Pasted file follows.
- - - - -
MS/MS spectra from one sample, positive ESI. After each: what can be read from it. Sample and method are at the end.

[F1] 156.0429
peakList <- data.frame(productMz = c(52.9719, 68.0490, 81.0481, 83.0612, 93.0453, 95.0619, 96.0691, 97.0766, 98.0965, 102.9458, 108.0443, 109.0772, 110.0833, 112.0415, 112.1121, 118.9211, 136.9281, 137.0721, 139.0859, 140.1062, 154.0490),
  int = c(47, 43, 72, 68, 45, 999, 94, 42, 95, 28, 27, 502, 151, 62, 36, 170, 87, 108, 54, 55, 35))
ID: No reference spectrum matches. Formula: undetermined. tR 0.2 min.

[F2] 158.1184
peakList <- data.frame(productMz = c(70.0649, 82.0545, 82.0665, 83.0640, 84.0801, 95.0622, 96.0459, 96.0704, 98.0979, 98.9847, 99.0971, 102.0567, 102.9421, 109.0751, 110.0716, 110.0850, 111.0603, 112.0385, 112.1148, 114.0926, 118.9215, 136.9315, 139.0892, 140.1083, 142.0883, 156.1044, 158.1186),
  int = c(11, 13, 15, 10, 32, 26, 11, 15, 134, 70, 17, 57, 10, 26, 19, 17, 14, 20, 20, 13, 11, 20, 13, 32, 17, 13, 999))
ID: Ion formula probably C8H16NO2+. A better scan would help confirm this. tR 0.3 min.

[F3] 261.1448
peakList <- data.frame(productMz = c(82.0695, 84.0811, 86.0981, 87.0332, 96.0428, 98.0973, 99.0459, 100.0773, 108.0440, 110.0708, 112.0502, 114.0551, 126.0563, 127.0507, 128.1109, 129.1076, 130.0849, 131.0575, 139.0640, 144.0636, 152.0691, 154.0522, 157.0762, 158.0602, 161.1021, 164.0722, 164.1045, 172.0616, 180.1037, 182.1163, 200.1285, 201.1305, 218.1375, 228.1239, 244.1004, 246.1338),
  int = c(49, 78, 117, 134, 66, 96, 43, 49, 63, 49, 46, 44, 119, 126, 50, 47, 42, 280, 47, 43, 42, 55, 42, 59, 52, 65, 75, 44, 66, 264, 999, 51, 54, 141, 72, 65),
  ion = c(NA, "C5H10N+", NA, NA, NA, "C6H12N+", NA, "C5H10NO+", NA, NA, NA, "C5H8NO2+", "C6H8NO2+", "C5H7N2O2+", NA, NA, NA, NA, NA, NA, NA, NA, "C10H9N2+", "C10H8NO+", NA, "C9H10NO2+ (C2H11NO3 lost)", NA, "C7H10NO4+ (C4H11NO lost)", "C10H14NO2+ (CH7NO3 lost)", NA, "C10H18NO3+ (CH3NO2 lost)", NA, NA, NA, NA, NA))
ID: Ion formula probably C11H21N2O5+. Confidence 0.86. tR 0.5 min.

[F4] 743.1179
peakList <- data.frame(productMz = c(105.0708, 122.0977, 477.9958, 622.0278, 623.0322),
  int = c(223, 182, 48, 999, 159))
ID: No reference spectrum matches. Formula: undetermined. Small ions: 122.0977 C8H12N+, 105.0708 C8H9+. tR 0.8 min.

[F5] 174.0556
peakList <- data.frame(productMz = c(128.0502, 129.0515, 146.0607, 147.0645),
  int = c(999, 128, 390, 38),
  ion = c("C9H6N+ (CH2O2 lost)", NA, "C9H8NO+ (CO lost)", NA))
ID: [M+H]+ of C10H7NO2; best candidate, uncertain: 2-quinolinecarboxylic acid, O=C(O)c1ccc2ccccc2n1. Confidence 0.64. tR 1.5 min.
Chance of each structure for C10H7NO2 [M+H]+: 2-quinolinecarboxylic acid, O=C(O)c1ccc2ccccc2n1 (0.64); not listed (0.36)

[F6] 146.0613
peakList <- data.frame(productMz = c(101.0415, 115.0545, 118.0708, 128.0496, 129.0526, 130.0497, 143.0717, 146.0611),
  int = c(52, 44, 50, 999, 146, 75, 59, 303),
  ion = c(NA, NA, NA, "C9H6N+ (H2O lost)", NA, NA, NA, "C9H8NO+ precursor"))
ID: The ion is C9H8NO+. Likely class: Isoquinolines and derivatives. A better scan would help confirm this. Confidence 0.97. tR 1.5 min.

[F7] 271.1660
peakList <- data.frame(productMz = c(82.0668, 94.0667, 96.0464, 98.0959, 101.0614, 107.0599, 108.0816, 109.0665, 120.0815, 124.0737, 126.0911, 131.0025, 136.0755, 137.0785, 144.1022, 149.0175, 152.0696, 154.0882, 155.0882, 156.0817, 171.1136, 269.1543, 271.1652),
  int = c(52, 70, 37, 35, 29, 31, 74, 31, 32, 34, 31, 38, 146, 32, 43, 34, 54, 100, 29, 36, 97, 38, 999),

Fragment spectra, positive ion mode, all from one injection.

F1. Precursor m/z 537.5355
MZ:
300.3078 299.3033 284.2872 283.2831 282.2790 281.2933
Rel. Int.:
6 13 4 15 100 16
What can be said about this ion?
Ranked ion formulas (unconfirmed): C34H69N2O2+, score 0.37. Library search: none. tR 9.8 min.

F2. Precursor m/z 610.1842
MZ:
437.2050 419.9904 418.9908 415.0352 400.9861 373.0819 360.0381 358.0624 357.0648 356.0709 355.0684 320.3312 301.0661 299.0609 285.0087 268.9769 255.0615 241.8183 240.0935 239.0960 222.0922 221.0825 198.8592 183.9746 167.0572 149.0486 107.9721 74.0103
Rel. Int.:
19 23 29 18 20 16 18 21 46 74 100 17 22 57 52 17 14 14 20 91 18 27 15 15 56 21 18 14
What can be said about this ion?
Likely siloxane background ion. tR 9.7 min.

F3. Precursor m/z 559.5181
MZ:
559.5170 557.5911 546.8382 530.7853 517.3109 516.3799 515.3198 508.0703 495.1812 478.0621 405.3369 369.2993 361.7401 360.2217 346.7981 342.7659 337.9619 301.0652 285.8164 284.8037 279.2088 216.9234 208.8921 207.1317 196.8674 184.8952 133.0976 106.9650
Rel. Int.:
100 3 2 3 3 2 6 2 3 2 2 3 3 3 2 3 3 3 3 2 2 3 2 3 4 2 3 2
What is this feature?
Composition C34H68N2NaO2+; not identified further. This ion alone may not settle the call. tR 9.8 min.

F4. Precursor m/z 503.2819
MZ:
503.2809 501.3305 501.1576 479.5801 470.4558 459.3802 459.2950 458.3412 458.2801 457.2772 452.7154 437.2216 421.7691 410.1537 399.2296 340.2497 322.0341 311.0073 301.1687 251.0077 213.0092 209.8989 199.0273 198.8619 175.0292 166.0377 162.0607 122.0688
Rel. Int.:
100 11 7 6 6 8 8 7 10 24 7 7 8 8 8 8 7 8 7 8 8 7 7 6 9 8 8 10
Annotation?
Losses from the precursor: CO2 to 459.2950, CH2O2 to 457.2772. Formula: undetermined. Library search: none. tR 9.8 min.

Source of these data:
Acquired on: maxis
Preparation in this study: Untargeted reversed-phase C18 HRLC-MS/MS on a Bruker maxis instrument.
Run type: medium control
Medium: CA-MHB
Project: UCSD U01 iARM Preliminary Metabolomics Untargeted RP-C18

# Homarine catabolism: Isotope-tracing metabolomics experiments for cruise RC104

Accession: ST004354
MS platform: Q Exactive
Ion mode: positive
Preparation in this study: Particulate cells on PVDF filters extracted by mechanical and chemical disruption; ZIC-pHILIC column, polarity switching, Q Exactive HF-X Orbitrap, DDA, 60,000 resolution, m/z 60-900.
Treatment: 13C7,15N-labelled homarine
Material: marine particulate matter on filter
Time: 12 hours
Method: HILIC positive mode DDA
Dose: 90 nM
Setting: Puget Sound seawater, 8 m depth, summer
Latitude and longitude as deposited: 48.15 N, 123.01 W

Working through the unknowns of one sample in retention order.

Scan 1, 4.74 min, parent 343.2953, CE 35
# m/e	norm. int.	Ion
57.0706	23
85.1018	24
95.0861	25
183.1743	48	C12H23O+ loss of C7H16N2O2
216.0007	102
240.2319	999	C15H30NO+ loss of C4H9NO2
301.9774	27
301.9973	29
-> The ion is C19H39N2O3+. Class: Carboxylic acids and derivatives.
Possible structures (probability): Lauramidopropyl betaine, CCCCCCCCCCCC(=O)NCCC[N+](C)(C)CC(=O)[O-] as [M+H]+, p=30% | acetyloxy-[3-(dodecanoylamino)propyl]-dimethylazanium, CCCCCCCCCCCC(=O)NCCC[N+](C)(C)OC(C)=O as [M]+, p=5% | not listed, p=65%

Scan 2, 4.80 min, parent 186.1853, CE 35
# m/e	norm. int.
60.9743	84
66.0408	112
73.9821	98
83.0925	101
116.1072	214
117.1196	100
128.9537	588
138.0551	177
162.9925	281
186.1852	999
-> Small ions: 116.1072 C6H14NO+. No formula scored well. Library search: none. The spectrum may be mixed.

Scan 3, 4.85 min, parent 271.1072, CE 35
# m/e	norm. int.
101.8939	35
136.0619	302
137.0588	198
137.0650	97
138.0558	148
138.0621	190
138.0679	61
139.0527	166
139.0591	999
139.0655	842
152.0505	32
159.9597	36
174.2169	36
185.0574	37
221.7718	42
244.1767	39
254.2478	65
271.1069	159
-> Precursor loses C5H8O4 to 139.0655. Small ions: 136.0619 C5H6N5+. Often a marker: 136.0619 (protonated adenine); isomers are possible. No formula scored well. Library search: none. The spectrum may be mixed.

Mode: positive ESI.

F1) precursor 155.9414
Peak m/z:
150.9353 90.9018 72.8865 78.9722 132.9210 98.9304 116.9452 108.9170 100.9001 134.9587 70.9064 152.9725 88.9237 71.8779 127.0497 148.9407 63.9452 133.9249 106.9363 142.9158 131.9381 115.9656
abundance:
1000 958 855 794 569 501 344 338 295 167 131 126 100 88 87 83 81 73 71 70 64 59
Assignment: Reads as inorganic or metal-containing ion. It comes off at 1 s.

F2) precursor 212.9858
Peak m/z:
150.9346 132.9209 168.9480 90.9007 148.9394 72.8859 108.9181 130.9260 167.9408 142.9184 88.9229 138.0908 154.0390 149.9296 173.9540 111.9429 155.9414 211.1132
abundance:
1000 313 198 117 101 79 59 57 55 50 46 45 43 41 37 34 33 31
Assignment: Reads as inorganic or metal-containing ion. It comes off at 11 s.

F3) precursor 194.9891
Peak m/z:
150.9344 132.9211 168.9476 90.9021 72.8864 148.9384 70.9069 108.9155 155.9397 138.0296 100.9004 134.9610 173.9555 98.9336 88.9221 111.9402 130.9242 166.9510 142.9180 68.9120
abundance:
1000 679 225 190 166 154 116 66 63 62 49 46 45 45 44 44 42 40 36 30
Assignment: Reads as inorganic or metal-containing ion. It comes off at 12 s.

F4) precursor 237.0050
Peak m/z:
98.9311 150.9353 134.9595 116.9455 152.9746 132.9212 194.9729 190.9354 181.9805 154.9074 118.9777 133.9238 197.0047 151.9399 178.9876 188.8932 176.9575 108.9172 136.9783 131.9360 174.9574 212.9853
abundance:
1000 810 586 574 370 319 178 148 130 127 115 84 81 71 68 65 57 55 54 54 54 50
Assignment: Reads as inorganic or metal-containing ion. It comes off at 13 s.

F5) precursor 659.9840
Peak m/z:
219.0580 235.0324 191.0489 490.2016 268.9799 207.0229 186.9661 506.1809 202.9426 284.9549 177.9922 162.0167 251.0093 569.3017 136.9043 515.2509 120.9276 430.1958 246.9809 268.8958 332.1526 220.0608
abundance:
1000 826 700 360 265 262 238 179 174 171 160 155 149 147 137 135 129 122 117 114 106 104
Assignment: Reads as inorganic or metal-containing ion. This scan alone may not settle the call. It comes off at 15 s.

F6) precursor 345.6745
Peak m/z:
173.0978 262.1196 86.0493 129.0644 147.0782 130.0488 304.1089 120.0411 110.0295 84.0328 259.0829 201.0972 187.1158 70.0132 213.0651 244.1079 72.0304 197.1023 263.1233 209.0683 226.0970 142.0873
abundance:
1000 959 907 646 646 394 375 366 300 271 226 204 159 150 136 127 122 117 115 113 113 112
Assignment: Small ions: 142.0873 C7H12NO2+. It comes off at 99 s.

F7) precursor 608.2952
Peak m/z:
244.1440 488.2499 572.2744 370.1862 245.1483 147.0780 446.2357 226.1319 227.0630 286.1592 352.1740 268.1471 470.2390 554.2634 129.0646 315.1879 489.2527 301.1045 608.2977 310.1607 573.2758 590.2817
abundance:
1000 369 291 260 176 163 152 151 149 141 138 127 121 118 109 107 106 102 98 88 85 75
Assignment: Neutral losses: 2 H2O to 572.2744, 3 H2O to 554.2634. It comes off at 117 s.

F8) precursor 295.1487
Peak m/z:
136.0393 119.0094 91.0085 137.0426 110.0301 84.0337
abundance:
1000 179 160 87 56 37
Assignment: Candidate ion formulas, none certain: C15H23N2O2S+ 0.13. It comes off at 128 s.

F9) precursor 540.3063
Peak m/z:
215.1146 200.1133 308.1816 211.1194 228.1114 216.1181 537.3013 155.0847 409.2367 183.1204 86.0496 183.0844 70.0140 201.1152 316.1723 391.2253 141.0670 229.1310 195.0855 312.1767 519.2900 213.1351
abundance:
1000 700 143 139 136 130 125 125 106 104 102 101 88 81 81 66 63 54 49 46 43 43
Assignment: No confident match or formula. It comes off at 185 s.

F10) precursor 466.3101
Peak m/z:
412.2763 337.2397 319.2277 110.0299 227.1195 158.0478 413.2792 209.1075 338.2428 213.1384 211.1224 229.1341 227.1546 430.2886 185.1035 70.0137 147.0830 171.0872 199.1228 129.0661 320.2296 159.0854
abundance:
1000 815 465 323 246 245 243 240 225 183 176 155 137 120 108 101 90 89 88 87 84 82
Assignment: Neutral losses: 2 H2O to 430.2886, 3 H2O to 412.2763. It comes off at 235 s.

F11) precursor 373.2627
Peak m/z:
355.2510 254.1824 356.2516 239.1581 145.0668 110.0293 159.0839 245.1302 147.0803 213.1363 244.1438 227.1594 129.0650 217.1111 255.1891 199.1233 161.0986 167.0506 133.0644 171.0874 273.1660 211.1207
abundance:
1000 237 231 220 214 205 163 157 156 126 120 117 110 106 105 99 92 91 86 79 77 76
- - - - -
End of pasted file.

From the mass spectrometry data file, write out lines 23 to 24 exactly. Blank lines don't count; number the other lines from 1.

ID: [M+H]+ of C10H7NO2; best candidate, uncertain: 2-quinolinecarboxylic acid, O=C(O)c1ccc2ccccc2n1. Confidence 0.64. tR 1.5 min.
Chance of each structure for C10H7NO2 [M+H]+: 2-quinolinecarboxylic acid, O=C(O)c1ccc2ccccc2n1 (0.64); not listed (0.36)